This review contains spoilers.
Room by Emma Donoghue is a book about one woman’s nightmare come to life. The fictional story is told from the perspective of five-year-old Jack. He and his mother live as captives in a converted garden shack Jack calls Room.
The story is split into five parts: Presents, Unlying, Dying, After and Living.
The story begins in Presents with Jack’s fifth birthday. As he tells us about Room, we begin to get an idea of his world and what goes on within it. He and his mother are trapped and at the mercy of an abusive man they call Old Nick or just “him.”
In Unlying, Ma begins to explain to Jack that there is another world outside of their room. He has always believed what he has seen on TV was just pictures that only existed on the screen. Now his mother tells him stories about her life as a child, how she came to live in Room, and about her failed attempts to escape.
The part of their tale told in Dying is about their new plan of escape. Ma knows they cannot stay in Room much longer as tensions with Old Nick rise. She begins to try convincing Jack to go along with her new plan to leave the only world he knows. We discover the plan, see Jack’s battle with the decision and follow the plan’s execution and success.
During After, we follow Jack and his mother as they work to integrate themselves into the real world. For Ma, it has been seven years of captivity and everyone believed her to be dead. Jack struggles to grasp the true size of the world. All he has ever known has been Room, an eleven-by-eleven square garden shack. Now he is faced with the reality of everything he has seen for five years on a TV screen.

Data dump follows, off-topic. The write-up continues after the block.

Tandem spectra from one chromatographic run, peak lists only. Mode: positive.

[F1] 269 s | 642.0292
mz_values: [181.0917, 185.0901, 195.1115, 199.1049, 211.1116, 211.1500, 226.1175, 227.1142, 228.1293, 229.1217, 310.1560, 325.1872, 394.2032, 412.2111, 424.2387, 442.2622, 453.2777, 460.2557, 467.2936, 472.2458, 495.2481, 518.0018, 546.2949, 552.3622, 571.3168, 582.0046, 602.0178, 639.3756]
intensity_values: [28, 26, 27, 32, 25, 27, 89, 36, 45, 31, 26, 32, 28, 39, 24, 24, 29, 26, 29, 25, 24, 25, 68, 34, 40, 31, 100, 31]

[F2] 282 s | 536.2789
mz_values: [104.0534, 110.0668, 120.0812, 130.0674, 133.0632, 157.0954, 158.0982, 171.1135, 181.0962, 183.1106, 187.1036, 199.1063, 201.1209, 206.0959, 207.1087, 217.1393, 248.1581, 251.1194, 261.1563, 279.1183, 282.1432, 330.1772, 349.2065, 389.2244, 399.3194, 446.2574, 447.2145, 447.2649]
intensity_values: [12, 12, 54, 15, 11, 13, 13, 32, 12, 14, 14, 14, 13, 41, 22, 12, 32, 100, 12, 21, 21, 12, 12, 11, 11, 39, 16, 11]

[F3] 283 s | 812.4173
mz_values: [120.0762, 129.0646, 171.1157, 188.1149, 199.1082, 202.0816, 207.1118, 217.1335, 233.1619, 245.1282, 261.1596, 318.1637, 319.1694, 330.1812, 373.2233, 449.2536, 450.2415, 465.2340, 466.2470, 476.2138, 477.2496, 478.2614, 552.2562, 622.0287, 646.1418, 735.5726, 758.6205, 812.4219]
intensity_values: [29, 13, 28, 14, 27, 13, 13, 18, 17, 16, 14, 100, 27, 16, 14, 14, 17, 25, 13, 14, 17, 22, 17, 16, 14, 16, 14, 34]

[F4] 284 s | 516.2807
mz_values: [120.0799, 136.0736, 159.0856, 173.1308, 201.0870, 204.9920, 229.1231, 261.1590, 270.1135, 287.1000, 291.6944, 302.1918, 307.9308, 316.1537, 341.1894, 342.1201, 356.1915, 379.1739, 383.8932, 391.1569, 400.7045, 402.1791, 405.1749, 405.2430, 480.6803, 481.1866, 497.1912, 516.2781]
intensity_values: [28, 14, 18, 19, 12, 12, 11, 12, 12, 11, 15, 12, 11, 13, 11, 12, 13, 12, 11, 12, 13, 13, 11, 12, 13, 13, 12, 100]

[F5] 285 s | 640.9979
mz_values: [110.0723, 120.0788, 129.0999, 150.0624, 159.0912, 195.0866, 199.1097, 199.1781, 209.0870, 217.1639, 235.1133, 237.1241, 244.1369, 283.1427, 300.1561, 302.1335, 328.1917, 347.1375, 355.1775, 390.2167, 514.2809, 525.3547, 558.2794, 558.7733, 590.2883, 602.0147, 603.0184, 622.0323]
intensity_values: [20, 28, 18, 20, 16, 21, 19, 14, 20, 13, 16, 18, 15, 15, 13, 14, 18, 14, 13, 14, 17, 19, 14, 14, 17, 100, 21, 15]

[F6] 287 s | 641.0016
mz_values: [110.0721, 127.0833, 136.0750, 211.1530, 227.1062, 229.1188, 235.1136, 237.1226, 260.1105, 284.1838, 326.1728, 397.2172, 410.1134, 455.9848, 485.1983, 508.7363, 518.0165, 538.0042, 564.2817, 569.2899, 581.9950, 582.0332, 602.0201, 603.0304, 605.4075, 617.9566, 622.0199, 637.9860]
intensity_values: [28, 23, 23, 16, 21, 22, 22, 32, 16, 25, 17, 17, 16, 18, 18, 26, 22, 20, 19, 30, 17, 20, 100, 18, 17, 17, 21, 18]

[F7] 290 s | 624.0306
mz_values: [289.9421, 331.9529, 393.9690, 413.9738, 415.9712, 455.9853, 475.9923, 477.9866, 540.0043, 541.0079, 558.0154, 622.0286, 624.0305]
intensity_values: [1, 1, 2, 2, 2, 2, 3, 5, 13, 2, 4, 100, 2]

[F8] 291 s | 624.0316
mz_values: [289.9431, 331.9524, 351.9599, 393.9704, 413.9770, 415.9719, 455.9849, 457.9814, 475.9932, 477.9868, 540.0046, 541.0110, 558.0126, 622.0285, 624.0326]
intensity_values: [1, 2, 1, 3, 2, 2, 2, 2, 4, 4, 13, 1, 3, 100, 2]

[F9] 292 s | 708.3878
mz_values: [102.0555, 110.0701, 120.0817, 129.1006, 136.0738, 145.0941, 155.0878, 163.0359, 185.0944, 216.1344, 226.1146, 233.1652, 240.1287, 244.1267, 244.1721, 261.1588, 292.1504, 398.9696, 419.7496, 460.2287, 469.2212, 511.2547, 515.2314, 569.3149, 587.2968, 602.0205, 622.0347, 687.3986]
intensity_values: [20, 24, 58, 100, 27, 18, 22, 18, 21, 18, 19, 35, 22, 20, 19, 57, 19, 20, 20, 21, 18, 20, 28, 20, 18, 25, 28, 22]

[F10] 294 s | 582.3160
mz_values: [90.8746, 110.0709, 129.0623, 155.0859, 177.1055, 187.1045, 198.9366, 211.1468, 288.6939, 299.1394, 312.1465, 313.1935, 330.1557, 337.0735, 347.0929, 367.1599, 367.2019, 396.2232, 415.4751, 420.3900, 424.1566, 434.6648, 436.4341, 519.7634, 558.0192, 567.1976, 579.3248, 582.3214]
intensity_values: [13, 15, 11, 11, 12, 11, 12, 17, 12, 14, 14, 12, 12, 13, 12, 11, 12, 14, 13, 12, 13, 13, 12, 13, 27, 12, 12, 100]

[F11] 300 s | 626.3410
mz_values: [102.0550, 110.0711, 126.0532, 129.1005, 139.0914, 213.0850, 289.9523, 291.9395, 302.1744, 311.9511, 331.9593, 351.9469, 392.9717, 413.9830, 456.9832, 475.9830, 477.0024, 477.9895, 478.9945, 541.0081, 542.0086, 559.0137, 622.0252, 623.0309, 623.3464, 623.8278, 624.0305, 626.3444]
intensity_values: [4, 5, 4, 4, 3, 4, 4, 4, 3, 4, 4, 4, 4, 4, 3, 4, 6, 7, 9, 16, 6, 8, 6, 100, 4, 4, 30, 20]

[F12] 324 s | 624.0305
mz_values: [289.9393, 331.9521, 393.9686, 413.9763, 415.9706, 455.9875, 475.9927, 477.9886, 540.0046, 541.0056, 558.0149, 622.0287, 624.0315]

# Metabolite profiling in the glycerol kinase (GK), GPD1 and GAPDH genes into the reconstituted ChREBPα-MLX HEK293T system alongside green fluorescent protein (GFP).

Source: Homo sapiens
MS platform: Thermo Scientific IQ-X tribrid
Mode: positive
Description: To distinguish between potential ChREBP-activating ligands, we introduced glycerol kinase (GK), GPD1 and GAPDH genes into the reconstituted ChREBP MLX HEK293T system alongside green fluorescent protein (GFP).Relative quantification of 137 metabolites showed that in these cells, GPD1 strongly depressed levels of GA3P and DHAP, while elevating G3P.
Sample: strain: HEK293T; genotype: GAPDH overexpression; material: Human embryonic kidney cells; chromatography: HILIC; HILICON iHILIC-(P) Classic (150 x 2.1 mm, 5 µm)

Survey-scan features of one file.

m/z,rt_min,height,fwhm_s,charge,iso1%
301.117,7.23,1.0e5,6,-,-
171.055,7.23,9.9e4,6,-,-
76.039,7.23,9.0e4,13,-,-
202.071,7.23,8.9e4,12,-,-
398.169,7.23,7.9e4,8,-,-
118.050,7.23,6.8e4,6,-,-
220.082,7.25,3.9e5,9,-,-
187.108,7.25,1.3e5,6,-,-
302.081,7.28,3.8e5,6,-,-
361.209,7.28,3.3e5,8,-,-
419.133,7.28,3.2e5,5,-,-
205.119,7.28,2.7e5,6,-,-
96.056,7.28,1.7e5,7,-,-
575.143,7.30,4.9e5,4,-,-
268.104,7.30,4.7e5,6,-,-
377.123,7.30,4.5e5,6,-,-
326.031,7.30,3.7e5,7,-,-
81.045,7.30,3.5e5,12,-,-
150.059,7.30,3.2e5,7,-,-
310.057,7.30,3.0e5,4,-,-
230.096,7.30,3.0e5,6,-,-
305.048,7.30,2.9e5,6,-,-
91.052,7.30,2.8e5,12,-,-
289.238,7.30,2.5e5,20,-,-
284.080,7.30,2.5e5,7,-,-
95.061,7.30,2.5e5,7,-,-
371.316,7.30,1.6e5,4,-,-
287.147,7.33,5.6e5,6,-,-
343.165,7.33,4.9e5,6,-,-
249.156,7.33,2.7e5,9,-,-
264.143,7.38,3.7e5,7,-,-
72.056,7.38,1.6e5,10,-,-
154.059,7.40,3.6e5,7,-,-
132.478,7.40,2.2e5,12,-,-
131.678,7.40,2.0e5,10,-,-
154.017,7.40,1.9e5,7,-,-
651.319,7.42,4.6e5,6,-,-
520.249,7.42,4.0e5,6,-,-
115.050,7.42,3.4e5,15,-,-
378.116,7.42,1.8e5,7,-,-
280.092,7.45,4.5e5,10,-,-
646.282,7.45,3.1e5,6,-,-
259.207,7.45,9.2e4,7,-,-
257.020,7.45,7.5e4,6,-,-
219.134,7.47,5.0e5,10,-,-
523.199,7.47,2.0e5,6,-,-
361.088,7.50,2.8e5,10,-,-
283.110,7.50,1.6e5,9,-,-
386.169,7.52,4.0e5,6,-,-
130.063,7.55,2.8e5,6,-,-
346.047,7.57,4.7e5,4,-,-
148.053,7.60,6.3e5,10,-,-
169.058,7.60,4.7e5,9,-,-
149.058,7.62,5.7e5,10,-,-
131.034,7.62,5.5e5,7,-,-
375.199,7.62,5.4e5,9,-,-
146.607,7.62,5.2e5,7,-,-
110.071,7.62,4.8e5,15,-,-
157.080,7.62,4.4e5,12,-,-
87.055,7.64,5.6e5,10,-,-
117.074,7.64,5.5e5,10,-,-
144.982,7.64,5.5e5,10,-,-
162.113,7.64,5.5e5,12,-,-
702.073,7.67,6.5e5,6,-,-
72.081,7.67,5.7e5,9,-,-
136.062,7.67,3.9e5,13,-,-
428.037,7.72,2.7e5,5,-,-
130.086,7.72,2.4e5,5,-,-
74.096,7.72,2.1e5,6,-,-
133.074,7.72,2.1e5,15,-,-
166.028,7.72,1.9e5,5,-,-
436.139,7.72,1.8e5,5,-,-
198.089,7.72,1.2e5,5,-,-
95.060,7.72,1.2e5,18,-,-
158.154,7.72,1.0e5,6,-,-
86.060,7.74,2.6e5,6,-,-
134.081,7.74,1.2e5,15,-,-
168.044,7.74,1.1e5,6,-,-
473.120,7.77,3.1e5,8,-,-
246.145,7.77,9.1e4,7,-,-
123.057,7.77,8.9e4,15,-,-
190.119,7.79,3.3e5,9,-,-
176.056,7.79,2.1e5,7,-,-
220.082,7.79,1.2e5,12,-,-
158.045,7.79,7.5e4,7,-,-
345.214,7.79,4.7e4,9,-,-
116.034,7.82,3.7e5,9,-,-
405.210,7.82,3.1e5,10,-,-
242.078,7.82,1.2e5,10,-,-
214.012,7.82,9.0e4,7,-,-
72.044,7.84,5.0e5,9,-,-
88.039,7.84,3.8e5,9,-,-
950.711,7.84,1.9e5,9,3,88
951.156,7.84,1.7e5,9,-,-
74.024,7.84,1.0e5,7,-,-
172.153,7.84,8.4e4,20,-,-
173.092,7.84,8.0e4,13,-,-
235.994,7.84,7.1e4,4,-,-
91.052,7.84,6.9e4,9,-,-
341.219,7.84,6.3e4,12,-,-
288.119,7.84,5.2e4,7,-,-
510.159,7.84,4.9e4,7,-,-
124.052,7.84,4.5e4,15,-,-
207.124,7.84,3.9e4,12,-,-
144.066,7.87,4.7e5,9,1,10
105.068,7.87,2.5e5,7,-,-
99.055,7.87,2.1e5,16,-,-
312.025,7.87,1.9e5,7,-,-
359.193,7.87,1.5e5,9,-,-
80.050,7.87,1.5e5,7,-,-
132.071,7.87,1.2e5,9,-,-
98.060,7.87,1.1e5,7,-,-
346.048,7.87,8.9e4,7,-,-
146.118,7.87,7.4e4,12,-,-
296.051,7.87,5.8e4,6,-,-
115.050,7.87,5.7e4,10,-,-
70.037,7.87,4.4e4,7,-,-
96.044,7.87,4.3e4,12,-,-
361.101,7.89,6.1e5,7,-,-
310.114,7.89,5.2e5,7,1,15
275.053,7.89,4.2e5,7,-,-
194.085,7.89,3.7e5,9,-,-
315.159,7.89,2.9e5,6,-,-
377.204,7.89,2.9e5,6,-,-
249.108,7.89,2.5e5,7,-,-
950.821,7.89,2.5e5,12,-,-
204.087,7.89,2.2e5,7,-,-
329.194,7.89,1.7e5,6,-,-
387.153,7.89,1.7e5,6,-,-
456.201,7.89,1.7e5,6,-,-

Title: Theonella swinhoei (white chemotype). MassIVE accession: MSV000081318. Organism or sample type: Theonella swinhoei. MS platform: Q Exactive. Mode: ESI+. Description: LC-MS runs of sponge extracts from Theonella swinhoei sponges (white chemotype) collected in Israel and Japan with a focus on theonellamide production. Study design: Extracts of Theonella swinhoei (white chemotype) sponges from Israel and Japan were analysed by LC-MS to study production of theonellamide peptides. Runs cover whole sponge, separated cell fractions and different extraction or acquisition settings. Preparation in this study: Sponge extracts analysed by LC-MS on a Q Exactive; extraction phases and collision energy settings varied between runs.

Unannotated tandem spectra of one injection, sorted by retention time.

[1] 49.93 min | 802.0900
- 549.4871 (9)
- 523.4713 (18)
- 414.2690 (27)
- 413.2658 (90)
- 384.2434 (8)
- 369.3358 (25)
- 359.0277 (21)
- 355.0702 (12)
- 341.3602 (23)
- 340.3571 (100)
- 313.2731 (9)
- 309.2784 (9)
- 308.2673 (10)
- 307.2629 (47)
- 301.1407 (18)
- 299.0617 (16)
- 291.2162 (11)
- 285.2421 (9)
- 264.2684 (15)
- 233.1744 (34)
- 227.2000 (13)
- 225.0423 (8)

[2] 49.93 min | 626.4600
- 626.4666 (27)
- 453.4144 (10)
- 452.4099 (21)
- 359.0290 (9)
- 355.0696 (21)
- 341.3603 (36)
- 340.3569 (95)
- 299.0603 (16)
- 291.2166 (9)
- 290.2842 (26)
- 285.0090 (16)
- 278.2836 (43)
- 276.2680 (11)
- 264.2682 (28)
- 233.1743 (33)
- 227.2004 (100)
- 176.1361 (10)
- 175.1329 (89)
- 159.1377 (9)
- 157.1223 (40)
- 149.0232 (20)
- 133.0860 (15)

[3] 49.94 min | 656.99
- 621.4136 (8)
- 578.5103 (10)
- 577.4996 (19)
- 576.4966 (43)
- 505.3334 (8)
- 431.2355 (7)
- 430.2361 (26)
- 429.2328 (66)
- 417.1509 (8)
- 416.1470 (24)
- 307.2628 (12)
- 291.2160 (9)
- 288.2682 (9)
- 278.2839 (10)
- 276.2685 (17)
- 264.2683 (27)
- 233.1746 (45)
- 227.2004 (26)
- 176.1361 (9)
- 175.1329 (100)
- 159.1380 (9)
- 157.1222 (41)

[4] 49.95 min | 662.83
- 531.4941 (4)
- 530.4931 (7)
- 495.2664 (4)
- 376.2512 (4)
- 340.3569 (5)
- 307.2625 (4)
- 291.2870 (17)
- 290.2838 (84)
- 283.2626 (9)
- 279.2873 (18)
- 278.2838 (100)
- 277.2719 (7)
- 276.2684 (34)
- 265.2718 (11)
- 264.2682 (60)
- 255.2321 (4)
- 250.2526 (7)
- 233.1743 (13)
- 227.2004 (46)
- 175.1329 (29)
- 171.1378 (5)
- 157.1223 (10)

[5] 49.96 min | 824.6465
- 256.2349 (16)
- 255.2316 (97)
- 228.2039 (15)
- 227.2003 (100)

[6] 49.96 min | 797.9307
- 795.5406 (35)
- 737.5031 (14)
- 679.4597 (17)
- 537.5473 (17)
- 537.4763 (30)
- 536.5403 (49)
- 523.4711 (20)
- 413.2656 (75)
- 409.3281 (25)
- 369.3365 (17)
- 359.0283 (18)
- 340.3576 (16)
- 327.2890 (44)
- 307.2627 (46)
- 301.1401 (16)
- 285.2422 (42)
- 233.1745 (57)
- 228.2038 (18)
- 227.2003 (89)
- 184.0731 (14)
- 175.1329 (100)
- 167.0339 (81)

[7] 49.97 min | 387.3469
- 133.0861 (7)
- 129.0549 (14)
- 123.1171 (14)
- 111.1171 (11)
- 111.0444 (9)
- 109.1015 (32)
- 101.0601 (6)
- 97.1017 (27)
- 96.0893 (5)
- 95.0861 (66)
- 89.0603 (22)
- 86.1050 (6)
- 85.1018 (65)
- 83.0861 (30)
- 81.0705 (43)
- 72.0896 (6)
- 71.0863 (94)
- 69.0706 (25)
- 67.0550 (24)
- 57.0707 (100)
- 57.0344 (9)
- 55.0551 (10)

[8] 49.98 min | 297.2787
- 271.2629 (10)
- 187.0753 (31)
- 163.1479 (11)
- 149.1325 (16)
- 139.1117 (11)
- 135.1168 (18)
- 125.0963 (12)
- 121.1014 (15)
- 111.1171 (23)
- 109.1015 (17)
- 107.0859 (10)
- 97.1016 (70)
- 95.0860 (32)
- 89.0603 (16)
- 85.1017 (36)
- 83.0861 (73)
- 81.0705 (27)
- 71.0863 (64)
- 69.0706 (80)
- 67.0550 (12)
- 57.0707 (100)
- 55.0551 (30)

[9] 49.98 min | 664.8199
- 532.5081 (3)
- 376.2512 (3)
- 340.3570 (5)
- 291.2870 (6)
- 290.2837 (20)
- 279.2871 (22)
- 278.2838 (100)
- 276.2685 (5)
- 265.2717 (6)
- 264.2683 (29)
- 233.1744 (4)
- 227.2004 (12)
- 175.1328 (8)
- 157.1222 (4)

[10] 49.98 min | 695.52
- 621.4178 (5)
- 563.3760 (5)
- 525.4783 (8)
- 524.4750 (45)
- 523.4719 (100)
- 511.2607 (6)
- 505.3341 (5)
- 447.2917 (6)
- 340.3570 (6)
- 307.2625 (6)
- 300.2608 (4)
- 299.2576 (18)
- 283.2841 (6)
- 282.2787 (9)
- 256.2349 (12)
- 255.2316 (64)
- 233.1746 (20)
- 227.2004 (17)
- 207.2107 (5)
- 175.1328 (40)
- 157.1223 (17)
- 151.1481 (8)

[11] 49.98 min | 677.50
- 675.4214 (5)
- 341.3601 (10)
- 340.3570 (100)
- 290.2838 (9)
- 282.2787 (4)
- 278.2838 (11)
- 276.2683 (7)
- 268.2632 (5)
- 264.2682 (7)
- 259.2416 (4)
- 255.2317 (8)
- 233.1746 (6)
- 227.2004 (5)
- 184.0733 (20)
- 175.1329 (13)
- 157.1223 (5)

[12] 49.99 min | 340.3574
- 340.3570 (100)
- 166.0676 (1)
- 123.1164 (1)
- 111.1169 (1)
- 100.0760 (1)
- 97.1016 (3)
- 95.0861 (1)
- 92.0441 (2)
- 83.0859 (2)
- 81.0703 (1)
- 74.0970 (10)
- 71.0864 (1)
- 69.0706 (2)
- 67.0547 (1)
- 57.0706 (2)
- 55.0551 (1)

Since Room is told from five-year-old Jack’s perspective and in a child’s language, the reader must focus on trying to decipher the world through a little boy’s eyes. I found that imagining oneself in Room as a child made it easier to follow Jack’s narrative. By using the child’s point of view, the author gives a clear picture of the book’s two main characters. Donoghue shows the contrast of a child who is smart, curious and happy in the only world he knows with a mother who loves her child and recognizes his contentment but desperately wants to be free from her captor. The passage of time in the story is consistent with a child’s idea of time so actual time passage sometimes appears unclear. What might be just half an hour could be many hours to Jack. To alleviate this disconnect, Donoghue occasionally has Jack ask his mother how much time has passed or has Ma independently mention exactly how much time has elapsed.
I found the first three parts of Room to be disturbing and the last two parts hopeful. Overall, it was a thought-provoking book. While there are stories about women living in captivity and even stories about those women having a child during their captivity, few stories show the ordeal through the child’s eyes. By using this approach, Donoghue has given the reader a very raw perspective to an already tragic story.